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Golden-Crowned Flying Fox

August 4, 2022

The golden-crowned flying fox is also known as a golden-capped fruit bat. These furry creatures have a dark brownish black body with a face surrounded by light golden fur-giving them their name. The golden-crowned flying fox is an endangered species and is currently threatened by deforestation and hunting. These bats are essential to the ecosystem of the Philippines as they help pollinate plants, disperse seeds and control pests. They are actually so necessary that they are often referred to as a “keystone” species to the area.

Read on for more information and fun facts about this adorable bat's natural life and how you can help them:

Interesting Facts about the Golden-Crowned Flying Fox

  • The golden-crowned flying fox gets its name from the golden hair that crowns its furry head.
  • In the wild, these creatures live in tropical and subtropical forests and roost in large colonies, which can contain up to 100,000 individuals!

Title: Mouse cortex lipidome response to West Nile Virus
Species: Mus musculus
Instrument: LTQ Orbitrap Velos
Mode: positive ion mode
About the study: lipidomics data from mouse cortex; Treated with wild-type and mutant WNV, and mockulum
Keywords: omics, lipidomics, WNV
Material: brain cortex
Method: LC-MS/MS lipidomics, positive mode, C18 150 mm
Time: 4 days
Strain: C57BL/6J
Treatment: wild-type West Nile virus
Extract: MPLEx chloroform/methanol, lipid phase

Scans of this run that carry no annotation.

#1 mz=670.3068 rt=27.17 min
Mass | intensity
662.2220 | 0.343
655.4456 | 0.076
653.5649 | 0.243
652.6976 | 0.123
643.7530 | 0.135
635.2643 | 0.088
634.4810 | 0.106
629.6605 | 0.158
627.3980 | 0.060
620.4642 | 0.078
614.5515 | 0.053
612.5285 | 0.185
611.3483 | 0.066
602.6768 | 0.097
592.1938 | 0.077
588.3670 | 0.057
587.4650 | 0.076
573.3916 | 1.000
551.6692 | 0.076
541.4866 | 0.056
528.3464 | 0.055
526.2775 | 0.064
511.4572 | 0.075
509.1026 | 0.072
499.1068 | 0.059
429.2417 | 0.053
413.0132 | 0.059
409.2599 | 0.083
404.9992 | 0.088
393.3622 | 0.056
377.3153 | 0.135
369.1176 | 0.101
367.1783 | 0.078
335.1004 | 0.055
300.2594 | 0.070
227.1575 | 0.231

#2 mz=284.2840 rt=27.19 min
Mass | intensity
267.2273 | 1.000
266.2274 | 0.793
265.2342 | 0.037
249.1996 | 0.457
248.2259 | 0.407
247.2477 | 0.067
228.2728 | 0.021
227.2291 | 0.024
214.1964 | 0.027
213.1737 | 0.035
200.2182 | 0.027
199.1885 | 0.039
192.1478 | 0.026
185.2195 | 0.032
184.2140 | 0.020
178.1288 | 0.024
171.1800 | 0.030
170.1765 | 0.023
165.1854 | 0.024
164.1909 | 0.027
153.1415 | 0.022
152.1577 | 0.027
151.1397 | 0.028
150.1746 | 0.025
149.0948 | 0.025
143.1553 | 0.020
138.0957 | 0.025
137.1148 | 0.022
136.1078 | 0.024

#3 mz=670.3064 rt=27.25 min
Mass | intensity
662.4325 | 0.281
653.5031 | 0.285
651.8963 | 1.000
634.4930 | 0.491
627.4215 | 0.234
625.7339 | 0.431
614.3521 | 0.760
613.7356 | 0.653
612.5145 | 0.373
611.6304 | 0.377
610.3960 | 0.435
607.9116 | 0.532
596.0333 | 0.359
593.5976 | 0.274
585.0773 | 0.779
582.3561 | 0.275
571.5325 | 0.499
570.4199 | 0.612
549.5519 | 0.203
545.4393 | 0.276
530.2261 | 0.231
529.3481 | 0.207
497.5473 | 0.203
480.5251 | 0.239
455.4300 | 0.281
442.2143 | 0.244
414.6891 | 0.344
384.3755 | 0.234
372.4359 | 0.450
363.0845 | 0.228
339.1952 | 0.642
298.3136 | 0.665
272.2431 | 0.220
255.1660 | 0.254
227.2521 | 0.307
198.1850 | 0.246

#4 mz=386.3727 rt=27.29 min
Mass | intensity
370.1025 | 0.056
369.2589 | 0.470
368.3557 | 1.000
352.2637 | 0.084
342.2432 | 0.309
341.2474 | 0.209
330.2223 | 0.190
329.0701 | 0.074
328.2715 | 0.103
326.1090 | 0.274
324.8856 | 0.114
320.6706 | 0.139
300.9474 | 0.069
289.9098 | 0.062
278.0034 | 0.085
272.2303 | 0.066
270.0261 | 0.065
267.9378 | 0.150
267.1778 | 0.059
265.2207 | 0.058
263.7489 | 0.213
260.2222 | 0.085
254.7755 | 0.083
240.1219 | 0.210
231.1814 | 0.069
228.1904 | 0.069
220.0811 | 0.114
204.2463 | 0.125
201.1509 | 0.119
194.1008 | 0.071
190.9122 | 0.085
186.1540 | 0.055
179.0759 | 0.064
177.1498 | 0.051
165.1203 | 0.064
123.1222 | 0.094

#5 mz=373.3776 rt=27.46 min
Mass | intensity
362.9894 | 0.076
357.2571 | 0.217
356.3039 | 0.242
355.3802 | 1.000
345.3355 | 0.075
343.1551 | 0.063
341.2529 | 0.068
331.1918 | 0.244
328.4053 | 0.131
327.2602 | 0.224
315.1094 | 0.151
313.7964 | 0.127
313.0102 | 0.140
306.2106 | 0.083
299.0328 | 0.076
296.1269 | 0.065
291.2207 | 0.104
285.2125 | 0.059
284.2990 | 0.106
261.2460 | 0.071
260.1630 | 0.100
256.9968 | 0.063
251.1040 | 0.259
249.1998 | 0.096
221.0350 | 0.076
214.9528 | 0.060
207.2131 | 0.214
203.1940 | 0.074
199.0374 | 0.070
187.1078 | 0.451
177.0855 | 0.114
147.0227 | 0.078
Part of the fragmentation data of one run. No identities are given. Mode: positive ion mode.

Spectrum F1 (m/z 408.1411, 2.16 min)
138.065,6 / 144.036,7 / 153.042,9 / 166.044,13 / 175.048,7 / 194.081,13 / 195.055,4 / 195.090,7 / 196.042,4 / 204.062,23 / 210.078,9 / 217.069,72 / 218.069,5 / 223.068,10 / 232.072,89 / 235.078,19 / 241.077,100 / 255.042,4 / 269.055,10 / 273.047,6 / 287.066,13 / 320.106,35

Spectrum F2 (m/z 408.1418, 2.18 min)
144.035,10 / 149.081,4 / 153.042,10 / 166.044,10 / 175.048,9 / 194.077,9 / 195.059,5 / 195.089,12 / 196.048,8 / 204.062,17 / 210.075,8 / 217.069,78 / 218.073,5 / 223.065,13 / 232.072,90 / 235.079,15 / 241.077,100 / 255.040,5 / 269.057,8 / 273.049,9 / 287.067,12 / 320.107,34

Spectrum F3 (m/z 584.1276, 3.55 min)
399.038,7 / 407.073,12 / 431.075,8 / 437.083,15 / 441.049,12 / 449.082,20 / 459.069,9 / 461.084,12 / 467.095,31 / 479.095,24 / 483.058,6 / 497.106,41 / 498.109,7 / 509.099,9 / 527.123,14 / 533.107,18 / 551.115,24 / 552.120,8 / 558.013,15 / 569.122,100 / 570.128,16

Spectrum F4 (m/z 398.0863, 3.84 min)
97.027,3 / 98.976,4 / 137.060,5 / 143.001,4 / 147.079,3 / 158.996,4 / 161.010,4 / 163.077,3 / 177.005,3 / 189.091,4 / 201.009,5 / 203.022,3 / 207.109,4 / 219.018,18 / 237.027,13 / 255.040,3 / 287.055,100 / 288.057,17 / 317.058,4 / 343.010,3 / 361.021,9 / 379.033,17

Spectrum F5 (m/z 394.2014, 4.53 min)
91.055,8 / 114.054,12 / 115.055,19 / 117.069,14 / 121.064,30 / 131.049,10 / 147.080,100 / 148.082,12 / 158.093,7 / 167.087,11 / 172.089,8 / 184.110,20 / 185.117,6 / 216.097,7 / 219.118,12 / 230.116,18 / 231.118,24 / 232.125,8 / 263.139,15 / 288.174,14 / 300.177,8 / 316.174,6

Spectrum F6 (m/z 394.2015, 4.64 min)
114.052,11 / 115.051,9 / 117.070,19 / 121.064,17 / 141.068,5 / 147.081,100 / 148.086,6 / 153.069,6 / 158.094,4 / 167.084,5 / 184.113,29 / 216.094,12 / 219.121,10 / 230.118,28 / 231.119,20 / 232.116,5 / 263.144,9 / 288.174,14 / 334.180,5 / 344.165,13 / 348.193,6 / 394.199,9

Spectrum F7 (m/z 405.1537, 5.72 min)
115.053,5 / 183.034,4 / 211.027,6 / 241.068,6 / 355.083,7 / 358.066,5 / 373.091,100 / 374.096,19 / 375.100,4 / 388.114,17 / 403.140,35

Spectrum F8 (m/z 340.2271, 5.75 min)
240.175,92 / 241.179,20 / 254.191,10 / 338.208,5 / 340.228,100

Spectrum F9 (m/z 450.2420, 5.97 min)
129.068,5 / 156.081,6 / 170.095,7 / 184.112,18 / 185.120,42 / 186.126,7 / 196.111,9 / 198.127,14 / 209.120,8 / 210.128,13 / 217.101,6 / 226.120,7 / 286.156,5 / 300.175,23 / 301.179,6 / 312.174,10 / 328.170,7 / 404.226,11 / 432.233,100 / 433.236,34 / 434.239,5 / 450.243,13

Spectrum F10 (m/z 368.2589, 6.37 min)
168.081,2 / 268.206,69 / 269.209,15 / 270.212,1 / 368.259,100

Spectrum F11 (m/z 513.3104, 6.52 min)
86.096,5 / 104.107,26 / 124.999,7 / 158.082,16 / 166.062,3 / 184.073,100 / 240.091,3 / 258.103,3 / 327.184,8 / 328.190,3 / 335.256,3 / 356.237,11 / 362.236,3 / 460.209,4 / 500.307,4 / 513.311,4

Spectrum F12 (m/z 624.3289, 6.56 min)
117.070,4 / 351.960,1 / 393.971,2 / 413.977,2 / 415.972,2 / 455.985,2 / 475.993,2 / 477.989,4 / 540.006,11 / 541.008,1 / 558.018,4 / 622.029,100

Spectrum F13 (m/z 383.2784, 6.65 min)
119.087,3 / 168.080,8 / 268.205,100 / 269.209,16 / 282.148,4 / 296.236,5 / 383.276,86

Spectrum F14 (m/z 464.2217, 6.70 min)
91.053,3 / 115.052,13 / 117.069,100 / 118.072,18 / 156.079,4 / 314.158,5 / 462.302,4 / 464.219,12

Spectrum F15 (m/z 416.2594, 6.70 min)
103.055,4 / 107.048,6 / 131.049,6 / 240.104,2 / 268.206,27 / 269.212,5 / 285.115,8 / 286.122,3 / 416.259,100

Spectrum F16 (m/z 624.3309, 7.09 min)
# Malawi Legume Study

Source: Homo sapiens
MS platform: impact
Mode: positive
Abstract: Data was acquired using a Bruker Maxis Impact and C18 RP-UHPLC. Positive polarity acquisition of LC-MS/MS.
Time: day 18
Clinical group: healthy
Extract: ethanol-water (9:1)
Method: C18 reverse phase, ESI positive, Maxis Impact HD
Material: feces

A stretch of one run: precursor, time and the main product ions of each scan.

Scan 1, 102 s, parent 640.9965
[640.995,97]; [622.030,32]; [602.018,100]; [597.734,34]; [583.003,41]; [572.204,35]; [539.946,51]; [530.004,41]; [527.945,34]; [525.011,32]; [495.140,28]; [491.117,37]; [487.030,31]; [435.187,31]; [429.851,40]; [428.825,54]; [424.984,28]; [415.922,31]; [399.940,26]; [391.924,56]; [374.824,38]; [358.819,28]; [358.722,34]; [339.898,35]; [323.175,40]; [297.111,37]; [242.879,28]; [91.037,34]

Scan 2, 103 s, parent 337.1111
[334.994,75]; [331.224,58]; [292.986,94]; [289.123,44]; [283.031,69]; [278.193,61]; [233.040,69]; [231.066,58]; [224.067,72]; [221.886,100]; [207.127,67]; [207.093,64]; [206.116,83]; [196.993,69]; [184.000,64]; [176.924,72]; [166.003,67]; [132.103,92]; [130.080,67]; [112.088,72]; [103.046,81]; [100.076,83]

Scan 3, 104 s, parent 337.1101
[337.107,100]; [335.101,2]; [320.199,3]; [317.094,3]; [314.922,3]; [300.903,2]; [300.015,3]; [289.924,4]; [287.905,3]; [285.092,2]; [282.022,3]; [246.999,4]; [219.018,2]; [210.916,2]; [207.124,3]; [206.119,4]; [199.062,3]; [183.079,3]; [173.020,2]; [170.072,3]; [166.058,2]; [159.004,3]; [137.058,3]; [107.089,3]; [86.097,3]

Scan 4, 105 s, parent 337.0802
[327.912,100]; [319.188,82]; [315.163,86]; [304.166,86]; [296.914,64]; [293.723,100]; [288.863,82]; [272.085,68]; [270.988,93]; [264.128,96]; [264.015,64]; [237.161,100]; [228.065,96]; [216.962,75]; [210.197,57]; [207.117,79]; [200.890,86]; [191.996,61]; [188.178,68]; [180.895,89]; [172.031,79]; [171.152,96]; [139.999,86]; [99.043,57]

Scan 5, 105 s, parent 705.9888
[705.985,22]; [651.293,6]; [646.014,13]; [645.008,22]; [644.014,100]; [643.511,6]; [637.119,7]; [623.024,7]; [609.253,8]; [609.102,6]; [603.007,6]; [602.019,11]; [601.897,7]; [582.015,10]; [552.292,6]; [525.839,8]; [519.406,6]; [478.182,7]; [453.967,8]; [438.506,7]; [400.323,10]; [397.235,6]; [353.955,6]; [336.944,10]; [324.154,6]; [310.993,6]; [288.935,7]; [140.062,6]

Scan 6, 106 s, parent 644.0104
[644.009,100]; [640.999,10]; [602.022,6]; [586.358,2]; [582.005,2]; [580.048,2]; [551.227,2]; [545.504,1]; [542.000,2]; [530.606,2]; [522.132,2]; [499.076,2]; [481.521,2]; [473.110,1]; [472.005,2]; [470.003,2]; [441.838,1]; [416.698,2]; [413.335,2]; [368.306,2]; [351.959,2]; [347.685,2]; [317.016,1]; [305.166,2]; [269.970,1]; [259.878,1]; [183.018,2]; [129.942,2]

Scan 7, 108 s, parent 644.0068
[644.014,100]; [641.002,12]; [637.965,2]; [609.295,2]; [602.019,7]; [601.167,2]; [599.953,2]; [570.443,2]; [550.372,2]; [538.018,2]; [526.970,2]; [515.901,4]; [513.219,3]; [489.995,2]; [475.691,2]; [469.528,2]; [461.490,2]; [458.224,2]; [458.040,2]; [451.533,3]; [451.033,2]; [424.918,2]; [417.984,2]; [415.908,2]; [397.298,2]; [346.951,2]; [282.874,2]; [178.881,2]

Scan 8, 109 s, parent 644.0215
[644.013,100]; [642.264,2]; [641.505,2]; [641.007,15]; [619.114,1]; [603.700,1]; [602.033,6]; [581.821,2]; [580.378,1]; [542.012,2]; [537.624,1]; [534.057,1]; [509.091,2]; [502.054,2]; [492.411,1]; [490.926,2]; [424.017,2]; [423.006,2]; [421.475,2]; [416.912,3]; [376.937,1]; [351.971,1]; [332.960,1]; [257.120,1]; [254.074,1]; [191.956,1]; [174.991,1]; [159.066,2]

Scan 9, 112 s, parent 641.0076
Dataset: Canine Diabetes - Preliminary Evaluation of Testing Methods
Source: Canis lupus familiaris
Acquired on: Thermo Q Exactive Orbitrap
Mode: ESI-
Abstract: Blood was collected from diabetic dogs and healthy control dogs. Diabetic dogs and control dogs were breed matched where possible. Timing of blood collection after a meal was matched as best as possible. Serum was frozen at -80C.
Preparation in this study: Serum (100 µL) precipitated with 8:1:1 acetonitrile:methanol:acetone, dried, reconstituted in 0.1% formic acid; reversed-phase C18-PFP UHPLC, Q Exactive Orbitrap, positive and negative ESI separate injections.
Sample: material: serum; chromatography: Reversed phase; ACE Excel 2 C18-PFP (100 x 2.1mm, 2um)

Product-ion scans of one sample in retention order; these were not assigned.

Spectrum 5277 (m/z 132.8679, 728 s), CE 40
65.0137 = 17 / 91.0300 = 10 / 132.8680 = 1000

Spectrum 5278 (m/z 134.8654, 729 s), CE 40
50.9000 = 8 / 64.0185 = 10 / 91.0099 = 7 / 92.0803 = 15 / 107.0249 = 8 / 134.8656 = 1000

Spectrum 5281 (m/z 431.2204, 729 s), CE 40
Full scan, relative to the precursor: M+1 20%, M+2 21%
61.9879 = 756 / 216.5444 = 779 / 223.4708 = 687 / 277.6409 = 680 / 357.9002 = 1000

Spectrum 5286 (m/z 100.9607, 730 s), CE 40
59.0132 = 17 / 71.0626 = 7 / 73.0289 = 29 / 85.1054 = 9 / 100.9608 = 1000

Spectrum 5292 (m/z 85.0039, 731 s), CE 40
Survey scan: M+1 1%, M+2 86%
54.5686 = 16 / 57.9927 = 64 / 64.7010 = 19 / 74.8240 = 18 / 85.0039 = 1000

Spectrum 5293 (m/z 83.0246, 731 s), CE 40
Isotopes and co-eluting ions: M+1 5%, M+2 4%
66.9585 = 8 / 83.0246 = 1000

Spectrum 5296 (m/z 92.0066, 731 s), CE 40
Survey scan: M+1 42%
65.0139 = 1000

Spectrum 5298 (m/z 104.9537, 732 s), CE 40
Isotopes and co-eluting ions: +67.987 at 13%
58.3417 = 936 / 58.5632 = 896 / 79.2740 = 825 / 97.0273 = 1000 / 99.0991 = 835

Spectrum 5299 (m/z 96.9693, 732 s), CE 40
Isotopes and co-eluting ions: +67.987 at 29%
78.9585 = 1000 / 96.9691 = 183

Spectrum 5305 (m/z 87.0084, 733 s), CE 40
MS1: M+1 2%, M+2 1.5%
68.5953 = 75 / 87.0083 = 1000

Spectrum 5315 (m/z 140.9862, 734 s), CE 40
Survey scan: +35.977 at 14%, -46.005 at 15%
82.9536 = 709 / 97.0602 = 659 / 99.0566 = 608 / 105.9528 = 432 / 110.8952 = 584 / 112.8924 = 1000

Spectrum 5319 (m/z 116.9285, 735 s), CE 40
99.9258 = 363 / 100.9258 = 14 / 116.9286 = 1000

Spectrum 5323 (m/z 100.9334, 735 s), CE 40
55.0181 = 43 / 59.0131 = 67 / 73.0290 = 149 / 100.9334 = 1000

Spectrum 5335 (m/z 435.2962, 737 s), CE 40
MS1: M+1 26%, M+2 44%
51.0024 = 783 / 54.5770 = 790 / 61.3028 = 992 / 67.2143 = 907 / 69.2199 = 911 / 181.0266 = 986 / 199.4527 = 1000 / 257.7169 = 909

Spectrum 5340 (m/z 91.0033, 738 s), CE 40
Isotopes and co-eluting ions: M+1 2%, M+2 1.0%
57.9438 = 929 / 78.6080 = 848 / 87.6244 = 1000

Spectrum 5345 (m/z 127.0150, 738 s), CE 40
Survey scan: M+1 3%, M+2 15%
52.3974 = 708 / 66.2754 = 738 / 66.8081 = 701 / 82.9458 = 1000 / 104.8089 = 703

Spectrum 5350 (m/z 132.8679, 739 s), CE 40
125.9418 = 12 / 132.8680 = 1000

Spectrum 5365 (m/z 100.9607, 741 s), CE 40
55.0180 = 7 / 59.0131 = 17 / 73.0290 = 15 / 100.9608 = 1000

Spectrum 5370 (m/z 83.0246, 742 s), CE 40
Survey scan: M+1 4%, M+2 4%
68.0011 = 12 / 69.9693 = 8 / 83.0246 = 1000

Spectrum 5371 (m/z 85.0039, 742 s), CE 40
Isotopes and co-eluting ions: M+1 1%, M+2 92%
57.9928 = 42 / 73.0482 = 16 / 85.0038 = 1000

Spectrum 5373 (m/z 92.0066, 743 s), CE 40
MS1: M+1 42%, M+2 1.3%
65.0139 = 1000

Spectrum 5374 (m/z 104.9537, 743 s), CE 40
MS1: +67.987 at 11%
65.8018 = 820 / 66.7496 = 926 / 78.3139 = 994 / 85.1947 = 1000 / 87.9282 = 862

• They are nocturnal, so they are most active at night when they fly and feed high above the forest canopy.
  • The name 'golden-crowned flying fox' is a bit of a misnomer since the creature's fur is golden, not brown.
  • These bats are so important to their ecosystem that they are called 'keystone' species. This means they help keep other herbivores in check and maintain a healthy balance in their environment.
  • They have a particular type of echolocation called constant frequency echolocation. This means that when they fly at night and look for fruit to eat, they emit constant clicks or chirps.
  • The majority of bats emit 'frequency modulated' sounds which means the pitch of the sound changes regularly. This helps them determine their distance from objects as well as the size and shape of those objects.
  • They are in grave danger of extinction because they are hunted for use as bushmeat.
  • In the wild, they are solitary creatures, and individuals usually leave their natal roosting spot alone at night to find food or mate.
  • Females have slower reproductive cycles than males, meaning that mother bats take priority over father bats when it comes to finding a mate and starting a family.
  • These bats are known hang-gliders but aren't technically capable of flying.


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